The MetLife Mature Market Institute and the National Alliance for Caregiving, along with the National Association of Area Agencies on Aging, have released a comprehensive collection of resources. Titled "Resources for Caregivers 2007" it is available as a free download at maturemarketinstitute.com under "What's New." It can also be obtained by calling (203) 221-6850 or by email at email@example.com.
This is worth getting.
The New York Times is running a series on issues facing the aging population. Charles Duhigg wrote one on long-term care insurance that will make you angry and break your heart. Titled "Aged, Frail and Denied Care by Their Insurers" It truly is upsetting, but it's a good picture of what the older long-term care policies were about.
On the site Personal Health 101 - Notes for Recovery, Paul Barrs discusses "5 Myths You Should Know Before Choosing Elder Care."
Paul Barrs, one of Australia's top home business trainers has been forced into 'temporary retirement' due to ongoing illness. He and his friends write this blog to help others. The post on these "5 Myths" caught my eye.
Dr. Dorree Lynn is founder and Editorial Director of of www.fiftyandfurthermore.com, a site devoted to the mental health and life issues of people fifty and over. She refers to herself as a Saging expert. I rather like that word. Dr. Dorree Lynn is a psychologist and life coach.
Lauran Neergaard, Associated Press Medical Writer, published an article on Breitbart.com that gives some eye-opening statistics.
Titled "Report: Over 5M Living With Alzheimer's," Neergaard mentions trials of nine drugs. She writes about the ironic truth that I often speak of in my talks - we now have ways to help people cope with diseases that used to kill them, thus people live longer, which leaves them open to Alzheimer's disease and other dementias.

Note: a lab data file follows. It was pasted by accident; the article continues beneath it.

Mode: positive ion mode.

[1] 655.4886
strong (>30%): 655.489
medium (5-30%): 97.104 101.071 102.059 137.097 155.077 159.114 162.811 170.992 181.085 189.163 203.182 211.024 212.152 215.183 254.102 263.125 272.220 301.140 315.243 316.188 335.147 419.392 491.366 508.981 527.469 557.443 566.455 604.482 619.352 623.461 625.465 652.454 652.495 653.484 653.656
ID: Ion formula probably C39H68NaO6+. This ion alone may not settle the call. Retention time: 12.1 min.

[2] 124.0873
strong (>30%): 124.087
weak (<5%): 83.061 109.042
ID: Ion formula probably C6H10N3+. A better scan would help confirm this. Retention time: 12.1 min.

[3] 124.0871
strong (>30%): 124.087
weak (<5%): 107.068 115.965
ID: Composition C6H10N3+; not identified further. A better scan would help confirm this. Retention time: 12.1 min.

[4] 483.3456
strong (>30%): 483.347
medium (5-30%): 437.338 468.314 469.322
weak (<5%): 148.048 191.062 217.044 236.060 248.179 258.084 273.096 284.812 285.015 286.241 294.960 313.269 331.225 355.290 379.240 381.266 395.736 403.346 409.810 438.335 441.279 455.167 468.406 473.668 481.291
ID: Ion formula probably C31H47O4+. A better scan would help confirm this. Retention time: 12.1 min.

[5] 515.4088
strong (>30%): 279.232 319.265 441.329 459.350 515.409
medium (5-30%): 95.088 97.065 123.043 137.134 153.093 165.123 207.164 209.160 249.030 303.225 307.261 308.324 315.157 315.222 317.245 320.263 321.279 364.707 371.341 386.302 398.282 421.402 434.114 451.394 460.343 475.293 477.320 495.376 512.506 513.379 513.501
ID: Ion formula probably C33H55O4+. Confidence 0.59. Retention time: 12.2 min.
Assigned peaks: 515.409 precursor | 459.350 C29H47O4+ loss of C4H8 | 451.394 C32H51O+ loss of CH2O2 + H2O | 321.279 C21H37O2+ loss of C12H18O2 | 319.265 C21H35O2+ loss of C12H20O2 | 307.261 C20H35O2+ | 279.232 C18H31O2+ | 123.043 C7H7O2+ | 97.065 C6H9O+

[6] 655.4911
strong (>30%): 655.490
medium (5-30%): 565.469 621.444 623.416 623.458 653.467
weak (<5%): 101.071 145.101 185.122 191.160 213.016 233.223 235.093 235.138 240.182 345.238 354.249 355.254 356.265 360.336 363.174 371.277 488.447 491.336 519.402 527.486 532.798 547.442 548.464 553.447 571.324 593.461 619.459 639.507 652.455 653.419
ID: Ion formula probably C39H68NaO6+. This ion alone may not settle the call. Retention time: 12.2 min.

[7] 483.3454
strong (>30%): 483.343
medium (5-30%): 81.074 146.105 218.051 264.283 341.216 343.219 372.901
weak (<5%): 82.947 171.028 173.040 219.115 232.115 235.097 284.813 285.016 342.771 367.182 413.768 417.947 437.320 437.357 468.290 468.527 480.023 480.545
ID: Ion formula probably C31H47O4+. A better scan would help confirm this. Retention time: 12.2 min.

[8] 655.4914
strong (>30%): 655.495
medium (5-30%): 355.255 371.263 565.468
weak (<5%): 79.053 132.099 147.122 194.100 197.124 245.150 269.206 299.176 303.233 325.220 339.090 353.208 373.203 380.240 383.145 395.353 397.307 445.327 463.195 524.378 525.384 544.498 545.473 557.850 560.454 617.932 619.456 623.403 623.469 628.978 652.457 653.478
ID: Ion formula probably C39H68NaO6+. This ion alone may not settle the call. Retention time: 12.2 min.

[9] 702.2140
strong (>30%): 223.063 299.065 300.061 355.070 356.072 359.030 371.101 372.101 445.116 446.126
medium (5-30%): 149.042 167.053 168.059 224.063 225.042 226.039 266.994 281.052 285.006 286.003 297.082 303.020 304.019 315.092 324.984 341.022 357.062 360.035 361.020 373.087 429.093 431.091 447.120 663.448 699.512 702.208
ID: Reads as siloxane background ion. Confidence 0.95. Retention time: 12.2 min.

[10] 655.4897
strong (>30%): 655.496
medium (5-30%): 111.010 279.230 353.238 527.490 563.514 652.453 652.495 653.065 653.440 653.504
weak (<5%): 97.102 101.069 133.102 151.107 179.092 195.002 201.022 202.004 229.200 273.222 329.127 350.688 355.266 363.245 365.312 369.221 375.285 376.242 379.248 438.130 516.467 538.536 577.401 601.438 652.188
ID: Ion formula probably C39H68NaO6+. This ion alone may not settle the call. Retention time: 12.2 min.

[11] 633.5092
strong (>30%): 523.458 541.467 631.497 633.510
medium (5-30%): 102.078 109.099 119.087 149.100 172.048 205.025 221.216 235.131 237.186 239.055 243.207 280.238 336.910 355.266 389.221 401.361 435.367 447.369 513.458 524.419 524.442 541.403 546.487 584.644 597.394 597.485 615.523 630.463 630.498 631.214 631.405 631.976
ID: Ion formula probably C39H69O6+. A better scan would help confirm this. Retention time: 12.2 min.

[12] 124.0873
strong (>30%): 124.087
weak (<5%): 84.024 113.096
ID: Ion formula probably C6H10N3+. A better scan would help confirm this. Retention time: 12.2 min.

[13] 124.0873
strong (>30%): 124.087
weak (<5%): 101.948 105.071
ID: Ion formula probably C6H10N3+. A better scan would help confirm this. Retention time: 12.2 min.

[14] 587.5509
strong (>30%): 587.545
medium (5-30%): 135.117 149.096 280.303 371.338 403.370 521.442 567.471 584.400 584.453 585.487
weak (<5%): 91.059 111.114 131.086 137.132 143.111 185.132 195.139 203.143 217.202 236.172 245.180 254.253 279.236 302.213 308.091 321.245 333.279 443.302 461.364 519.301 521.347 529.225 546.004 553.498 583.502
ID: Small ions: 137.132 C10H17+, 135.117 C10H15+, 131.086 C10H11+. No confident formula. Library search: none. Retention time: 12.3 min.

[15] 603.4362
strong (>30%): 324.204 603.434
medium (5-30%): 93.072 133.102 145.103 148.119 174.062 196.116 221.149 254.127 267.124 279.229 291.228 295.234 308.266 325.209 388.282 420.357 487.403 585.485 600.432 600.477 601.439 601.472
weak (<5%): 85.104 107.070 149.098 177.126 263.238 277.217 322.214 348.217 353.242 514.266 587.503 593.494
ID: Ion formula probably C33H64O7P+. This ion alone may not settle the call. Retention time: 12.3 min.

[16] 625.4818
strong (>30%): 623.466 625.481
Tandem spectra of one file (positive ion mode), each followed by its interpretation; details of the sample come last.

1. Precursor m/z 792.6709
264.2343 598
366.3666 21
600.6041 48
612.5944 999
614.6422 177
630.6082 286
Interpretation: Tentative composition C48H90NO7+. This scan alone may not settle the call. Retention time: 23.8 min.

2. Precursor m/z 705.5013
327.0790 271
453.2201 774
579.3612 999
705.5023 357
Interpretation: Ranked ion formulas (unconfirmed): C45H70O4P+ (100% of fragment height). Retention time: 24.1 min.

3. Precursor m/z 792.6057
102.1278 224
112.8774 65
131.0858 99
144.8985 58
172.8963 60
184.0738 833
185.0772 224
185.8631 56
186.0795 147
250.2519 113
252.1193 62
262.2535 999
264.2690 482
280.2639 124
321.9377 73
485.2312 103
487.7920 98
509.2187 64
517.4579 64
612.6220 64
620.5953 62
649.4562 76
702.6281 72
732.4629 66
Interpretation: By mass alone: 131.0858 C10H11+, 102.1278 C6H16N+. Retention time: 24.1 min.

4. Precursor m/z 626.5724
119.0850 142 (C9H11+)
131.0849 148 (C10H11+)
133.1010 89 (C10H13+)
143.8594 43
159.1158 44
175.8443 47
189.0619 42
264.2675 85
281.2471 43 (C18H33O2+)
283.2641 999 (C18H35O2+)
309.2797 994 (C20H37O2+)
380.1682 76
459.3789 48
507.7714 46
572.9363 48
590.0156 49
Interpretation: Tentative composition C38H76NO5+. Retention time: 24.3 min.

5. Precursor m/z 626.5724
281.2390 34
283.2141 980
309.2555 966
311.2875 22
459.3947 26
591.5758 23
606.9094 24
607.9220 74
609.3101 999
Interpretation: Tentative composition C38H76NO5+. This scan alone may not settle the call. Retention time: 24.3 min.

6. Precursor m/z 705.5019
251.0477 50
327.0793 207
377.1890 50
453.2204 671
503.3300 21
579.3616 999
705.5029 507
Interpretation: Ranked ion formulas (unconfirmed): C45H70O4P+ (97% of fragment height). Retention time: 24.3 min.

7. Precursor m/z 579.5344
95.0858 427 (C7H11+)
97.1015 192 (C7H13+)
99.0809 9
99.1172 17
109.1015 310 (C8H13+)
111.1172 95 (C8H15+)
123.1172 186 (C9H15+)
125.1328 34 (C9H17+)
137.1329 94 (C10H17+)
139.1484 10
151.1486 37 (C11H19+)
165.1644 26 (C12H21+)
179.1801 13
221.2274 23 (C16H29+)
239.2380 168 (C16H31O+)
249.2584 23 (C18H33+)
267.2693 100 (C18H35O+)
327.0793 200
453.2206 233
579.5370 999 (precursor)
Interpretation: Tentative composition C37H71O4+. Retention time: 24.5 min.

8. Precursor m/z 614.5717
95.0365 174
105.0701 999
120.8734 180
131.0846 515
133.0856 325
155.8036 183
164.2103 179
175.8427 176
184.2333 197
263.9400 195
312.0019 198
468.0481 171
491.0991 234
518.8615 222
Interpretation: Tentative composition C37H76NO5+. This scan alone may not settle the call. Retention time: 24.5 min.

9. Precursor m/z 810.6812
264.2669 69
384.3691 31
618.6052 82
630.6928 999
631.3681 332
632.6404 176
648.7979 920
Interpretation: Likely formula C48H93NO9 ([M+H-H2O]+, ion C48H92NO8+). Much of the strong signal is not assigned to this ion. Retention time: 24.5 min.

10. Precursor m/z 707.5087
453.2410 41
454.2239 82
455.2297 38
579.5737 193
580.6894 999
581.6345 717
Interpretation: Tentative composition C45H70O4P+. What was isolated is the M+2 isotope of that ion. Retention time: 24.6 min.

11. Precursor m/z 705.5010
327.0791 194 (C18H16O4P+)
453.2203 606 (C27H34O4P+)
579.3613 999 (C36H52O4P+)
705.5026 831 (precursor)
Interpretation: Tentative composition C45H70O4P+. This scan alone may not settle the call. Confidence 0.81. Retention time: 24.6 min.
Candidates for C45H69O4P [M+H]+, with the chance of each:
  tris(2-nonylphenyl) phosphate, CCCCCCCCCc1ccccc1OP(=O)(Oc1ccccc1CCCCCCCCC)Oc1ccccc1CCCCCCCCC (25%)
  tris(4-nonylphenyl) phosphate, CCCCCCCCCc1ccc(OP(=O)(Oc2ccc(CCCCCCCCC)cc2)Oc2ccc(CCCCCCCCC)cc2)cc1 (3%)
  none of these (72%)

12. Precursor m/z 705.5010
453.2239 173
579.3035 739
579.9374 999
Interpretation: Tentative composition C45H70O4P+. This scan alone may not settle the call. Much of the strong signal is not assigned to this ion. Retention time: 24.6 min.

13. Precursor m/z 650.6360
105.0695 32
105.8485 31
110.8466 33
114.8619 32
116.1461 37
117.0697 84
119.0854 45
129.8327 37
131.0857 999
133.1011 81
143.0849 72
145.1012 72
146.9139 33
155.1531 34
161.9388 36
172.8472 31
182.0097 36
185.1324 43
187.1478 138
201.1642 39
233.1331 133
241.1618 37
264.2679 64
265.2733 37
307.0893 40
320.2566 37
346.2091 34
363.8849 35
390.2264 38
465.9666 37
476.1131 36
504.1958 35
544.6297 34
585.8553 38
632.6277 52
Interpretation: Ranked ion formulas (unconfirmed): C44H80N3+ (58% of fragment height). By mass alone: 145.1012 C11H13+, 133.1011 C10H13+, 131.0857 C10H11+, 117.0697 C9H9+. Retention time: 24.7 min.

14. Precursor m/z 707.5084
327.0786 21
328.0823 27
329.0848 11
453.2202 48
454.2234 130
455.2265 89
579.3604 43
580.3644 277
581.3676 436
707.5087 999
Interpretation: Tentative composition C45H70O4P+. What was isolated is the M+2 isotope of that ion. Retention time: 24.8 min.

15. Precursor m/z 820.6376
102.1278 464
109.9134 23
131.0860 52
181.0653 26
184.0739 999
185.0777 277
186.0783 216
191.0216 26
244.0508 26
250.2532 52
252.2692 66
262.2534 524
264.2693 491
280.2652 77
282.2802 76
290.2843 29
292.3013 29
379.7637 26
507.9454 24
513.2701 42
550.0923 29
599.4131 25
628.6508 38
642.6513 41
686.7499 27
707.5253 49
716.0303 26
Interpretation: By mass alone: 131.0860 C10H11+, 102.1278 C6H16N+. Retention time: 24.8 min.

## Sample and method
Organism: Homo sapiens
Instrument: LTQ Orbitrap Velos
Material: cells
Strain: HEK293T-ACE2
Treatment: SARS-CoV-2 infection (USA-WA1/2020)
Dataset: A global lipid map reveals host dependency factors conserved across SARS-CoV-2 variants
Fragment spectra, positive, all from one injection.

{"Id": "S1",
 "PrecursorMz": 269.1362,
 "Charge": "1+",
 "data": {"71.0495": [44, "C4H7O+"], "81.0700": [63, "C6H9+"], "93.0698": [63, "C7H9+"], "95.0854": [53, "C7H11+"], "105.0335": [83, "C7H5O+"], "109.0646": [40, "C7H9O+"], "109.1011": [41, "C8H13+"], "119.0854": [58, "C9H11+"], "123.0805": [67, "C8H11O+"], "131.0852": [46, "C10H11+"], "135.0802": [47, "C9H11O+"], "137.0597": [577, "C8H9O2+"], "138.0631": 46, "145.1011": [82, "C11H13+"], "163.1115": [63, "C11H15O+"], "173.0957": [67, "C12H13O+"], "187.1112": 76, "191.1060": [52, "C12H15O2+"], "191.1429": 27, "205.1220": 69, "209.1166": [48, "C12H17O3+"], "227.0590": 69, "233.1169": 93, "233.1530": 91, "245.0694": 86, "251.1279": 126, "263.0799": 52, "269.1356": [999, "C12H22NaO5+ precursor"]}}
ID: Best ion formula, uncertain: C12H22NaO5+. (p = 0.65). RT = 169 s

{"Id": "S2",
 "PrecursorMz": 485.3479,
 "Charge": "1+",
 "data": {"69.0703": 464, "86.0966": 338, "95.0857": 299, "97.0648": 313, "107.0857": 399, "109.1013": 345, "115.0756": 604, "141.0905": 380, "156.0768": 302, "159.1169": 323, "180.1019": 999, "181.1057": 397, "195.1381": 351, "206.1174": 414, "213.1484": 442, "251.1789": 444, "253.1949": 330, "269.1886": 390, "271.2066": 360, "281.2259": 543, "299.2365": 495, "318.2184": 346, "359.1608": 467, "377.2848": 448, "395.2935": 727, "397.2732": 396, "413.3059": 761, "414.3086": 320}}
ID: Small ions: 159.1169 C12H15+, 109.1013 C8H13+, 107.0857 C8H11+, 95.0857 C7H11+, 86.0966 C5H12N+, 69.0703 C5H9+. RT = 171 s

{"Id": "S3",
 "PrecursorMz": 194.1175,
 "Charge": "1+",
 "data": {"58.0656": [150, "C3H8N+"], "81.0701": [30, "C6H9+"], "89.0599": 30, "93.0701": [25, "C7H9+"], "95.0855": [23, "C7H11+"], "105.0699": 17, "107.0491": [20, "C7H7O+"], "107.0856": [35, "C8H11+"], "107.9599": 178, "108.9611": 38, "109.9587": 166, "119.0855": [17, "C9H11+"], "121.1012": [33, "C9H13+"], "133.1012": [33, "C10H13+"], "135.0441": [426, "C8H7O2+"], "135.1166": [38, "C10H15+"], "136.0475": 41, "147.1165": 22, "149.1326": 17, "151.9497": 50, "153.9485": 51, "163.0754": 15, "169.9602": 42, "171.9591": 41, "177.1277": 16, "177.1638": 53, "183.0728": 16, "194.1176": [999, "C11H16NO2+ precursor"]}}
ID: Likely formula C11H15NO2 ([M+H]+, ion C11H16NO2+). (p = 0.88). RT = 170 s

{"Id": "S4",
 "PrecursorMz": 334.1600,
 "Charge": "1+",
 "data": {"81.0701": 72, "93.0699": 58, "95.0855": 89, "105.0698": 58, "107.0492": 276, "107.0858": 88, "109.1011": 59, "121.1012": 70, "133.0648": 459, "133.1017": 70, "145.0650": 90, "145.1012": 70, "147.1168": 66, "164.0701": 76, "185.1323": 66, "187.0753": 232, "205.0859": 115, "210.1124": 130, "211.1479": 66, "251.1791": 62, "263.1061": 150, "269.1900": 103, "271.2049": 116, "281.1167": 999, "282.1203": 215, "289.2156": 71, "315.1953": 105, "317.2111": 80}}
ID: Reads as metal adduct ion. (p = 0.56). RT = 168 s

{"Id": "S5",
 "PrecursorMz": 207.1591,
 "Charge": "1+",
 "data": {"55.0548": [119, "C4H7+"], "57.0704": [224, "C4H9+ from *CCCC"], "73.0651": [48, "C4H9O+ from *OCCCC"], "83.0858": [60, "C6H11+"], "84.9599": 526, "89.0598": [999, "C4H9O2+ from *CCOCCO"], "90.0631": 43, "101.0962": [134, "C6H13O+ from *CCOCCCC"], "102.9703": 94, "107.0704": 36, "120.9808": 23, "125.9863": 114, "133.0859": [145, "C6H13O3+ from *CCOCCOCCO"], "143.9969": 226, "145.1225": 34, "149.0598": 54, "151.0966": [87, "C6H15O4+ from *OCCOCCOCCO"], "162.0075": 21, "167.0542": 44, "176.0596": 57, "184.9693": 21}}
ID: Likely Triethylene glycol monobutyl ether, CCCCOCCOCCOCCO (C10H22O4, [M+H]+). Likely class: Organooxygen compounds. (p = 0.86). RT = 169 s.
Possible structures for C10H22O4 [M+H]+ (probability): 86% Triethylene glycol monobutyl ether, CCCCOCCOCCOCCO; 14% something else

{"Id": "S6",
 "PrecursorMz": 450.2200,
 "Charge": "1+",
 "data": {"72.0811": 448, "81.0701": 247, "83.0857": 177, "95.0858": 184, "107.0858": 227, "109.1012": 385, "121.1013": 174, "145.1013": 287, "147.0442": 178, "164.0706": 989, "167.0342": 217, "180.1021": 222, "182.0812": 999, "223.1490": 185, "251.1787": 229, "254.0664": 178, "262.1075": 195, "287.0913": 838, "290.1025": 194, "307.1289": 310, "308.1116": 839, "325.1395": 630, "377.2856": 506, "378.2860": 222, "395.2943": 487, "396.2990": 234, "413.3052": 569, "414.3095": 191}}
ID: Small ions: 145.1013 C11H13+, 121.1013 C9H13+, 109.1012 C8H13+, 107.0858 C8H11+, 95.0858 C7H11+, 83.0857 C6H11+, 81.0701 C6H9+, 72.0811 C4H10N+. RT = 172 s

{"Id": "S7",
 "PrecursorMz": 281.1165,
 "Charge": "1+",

A study that reveals a second gene found in elderly Alzheimer's victims makes for interesting reading. Titled, "New genetic clue to Alzheimer's discovered: study," it begins:
In-home care for elders who need some assistance, but not full-time nursing care, is often a good option. It can get very costly, especially because much of the care an elder needs falls under "custodial" care which is not covered by Medicare. It is not nursing care, it's bathing, groceries, light housekeeping, companionship - the things of daily life.
I return to the Eldercare Locator site often, as I get so many questions about long-distance caregiving. You'll find it permanently parked along the right margin of this blog, as well as on my agencies and links page on the main Minding Our Elders Web site. But it bears repeating: If you are looking for agencies to care for your elders, and you are not in the area to check everything out, a good start is The Eldercare Locator. This is a government site, and a great tool for your caregiving toolbox.
Kurt Madden, writing for Lansing Community Newspapers, has written an interesting piece that focuses on what caregivers know but often don't practice. If we don't take care of ourselves, there will be no one to take care of the elder (or other person dependent on you). At lsj.com, Madden's article titled "Who watches out for the caregiver? Taking care of self remains important when taking care of others, expert says" begins: